PALMER TWP., Pa. – Palmer Township has always taken pride in its facilities for youth sports. Now, it's getting in touch with its older population by adding five pickleball courts at Mill Race Park.
About 20 pickleballers showed up at the township supervisors' meeting Monday to promote their pastime. More might have been there, Palmer resident John Fisher said, but a lot of the players are "snowbirds" who go south for the winter.
Pickleball is a racket sport popular among senior citizens. The township has two courts at its Charles Chrin Community Center and three at Fairview Park. A vacant blacktop at Mill Race will be converted into five more courts this spring at a cost of about $25,000, Dan McKinney, director of parks and recreation, said Monday.
Fisher said there are more than 80 regular players, which means lots of time is spent waiting for courts. Pickleball is played in 17 countries by about 8.5 million people, he said. The game has gained in popularity, while tennis has declined.
"We are acknowledging that the demographic of Palmer Township is changing" by adding an activity for older residents, Supervisor Ann-Marie Panella said.
The supervisors also made two moves to bring in more money without raising taxes or fees.
The board approved Fire Commissioner Stephen Gallagher's proposal for the fire department to seek reimbursement from insurance companies for fire calls. Gallagher said about 80% of the calls related to traffic accidents do not involve township residents, and can cost $500 to $1,000 for use of apparatus and supplies. The department will use a third-party collector that will take 15% of reimbursements collected.
Township property owners will not be billed except in cases of recurring false alarms. Gallagher estimated that the collections could bring in $25,000 to $40,000 annually.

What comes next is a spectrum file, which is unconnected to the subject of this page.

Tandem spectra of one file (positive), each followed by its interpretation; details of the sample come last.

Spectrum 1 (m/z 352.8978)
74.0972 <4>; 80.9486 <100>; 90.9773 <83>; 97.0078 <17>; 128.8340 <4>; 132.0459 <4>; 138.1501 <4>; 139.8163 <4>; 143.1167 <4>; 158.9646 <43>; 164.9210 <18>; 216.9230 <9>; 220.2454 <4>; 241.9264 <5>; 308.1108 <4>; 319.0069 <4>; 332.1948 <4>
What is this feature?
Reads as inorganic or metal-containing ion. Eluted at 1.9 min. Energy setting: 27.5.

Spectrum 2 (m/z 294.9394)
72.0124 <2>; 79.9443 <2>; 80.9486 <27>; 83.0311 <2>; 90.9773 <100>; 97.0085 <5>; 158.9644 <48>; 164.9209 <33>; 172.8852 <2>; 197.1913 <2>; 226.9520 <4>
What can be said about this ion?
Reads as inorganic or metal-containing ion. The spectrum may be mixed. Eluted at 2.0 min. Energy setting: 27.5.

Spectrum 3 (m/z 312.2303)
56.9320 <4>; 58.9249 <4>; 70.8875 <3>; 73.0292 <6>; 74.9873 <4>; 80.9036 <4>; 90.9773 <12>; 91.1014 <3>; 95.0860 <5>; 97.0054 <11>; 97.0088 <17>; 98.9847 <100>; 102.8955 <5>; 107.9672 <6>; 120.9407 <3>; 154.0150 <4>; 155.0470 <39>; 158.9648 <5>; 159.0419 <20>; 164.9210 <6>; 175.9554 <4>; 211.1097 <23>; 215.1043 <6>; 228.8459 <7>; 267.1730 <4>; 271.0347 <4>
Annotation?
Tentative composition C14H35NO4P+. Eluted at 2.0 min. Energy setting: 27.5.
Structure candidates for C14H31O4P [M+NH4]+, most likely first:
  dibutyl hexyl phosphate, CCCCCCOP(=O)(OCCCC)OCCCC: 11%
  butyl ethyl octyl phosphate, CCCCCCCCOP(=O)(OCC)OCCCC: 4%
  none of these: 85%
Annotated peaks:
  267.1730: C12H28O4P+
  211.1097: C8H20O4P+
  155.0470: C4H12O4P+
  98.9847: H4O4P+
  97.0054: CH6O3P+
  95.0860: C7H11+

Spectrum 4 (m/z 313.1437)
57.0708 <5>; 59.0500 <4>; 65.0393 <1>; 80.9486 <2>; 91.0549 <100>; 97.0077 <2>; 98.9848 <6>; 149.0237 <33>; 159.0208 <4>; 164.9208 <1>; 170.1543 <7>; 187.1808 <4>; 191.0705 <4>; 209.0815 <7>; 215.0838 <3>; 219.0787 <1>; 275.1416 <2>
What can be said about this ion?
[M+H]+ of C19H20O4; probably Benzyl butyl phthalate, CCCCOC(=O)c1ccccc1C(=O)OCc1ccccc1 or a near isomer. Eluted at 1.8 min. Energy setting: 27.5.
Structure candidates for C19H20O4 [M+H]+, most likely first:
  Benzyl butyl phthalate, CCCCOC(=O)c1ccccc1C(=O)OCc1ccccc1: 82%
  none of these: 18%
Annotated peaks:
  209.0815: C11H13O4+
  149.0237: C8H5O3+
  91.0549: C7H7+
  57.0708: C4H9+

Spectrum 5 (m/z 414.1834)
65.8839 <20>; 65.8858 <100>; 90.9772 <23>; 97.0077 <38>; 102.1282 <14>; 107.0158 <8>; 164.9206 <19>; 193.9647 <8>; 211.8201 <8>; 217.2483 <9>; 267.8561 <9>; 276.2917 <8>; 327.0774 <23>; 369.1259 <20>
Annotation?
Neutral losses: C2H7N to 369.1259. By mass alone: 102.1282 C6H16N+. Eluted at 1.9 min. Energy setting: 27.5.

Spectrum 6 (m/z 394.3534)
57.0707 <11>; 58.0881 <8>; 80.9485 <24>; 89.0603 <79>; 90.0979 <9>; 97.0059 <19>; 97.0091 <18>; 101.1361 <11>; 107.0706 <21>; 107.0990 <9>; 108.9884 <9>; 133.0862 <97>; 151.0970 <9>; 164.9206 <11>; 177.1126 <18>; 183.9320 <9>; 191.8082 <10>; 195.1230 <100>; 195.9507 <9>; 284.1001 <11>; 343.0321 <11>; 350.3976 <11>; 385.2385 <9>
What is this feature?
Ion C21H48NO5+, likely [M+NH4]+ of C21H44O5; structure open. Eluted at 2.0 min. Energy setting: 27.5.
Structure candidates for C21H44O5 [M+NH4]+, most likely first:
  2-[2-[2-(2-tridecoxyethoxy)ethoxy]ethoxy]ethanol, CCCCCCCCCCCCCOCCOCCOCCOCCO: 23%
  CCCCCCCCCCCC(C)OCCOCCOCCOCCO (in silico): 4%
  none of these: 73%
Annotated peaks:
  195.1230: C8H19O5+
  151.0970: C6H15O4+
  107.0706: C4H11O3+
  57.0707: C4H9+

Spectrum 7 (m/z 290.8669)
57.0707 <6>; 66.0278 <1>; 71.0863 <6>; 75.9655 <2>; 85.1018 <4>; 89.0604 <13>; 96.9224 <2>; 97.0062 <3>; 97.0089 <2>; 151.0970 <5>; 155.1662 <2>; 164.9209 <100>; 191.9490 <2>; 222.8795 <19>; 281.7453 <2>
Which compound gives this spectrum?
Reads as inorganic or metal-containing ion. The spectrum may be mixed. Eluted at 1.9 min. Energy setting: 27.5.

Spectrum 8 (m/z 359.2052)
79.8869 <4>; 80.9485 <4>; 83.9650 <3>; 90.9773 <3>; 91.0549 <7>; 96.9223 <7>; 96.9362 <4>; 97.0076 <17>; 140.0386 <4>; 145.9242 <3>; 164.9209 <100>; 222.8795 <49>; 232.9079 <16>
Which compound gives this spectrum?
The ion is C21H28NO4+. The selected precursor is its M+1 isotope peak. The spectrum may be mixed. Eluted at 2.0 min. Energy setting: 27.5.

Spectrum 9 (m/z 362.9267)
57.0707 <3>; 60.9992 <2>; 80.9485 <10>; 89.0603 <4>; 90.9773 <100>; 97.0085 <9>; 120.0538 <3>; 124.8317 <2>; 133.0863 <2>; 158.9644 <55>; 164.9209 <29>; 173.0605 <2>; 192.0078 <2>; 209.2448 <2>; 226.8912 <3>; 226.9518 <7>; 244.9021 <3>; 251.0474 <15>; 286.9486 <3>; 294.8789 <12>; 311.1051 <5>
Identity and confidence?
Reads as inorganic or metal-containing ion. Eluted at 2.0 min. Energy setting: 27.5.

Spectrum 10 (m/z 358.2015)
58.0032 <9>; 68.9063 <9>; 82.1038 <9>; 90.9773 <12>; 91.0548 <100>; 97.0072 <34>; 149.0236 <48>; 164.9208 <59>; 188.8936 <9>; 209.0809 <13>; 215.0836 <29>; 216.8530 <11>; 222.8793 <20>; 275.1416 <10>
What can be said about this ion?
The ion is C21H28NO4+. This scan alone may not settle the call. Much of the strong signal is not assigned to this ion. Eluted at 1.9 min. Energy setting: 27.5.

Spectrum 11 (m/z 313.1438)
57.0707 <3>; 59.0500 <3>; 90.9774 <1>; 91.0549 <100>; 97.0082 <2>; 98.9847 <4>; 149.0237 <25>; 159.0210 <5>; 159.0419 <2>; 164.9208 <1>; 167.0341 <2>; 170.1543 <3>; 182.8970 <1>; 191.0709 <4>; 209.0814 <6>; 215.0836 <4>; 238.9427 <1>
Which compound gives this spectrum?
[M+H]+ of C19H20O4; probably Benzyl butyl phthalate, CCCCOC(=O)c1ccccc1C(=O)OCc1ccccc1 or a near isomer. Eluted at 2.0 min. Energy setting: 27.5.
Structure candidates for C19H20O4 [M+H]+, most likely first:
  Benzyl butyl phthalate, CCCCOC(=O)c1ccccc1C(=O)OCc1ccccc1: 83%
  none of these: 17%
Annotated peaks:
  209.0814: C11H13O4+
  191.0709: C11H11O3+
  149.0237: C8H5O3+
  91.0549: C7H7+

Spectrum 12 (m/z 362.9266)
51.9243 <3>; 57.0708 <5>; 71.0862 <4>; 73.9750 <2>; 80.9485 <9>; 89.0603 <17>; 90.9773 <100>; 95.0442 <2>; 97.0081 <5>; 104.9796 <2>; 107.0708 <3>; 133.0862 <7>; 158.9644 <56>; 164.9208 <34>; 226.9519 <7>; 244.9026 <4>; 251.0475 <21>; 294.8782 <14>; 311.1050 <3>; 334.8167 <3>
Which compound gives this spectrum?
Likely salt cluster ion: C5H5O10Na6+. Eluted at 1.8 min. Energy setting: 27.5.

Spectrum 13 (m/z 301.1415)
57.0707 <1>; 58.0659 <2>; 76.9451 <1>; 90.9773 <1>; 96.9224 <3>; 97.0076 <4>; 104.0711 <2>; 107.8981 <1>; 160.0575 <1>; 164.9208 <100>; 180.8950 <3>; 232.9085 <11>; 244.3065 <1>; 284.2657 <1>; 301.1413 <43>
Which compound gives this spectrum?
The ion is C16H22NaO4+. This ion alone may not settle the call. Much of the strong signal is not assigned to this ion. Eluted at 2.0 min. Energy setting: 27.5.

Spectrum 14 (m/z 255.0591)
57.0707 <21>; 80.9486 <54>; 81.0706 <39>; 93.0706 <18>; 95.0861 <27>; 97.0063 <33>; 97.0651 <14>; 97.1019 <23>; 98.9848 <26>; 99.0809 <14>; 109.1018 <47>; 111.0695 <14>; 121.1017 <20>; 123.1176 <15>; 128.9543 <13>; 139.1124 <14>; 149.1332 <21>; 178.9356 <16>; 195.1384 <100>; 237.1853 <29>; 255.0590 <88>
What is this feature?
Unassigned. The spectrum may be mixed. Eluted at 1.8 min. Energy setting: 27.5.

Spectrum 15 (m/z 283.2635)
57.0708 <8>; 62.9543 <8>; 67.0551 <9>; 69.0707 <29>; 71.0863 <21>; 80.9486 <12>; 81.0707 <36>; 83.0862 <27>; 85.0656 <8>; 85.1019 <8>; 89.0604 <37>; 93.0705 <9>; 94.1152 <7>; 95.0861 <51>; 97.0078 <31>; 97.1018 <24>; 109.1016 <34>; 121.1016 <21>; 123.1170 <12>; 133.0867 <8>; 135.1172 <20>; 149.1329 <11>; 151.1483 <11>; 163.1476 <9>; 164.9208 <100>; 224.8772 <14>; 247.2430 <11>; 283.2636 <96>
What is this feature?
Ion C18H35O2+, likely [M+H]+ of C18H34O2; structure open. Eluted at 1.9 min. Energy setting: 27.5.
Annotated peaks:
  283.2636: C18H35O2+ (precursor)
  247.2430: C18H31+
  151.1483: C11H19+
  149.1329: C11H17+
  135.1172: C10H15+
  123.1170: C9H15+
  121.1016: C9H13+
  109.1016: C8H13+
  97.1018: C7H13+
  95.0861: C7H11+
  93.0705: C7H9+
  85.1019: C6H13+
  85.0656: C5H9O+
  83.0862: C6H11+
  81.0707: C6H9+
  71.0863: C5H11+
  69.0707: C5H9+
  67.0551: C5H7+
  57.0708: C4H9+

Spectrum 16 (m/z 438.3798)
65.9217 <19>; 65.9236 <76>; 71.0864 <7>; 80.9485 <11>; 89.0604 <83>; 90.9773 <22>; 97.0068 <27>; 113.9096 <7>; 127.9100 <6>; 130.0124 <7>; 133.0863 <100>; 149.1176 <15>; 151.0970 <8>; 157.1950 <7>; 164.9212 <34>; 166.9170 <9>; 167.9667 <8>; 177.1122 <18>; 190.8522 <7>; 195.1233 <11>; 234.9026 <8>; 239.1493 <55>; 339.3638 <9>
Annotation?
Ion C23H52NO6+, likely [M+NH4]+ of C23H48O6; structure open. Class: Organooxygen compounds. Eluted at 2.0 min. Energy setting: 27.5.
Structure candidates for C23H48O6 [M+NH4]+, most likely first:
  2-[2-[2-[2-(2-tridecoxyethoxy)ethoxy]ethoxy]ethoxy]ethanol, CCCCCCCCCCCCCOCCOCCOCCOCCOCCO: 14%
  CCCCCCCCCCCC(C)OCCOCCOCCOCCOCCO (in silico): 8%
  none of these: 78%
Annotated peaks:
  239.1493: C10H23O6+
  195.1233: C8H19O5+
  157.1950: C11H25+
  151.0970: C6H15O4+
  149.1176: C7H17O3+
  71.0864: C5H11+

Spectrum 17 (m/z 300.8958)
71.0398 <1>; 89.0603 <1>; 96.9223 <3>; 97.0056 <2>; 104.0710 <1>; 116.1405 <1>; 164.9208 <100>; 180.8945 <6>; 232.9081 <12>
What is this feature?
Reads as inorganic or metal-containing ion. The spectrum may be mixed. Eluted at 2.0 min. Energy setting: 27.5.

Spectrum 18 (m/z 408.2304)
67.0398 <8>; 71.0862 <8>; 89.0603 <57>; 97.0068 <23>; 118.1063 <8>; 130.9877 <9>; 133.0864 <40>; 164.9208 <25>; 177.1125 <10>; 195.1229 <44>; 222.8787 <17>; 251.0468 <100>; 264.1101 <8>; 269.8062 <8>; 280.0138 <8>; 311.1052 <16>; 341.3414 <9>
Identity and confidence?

The board also voted unanimously to have Portnoff Law Associates of King of Prussia, Pennsylvania, go after delinquent property tax, sewer and hauling bills.
Supervisor Chairman David Colver said about $900,000 total is due for overdue bills. He said delinquents should "stay tuned" because they will be hearing from Portnoff. Colver and Panella were joined by K. Michael Mitchell, Jeffrey Young and Robert E. Smith in the 5-0 vote.
In other business, the supervisors approved a proposal by the Sheetz chain to transfer a license to sell alcohol to a proposed 100 Trolley Line Drive location, near the Route 33 interchange. Unlike the Sheetz on Route 248, this location is not near houses, Colver said. Neighbors of that location complained last year about late-night noise from customers.
Attorney Paul Namey of Flaherty & O'Hara, a Pittsburgh law firm that specializes in liquor law, said the new Sheetz will look like the Route 248 store. It will not have outdoor seating and the entire property, including the parking lot, will be monitored by security cameras. Only beer and wine will be sold, and most alcohol sales will be take-out, Namey said. Consumption at the store will be limited to the indoor seating area and every customer will be required to show proof of age.
Deputy Fire Chief Jim Alercia gave a year-end report to the supervisors. In 2019, the fire department responded to 744 incidents, about 2 per day. An arson, a fire at a strip mall and a three-alarm blaze at the Palmer Plastics warehouse were among the department's biggest challenges for the year, he said.
Alercia, who is head of training for the department, said this year firefighters will visit businesses in the township to survey properties so the department will be ready when there is an emergency.
After the meeting, the supervisors and Township Manager Robert Williams and solicitor Charles Bruno went into a private session to discuss legal and personnel issues.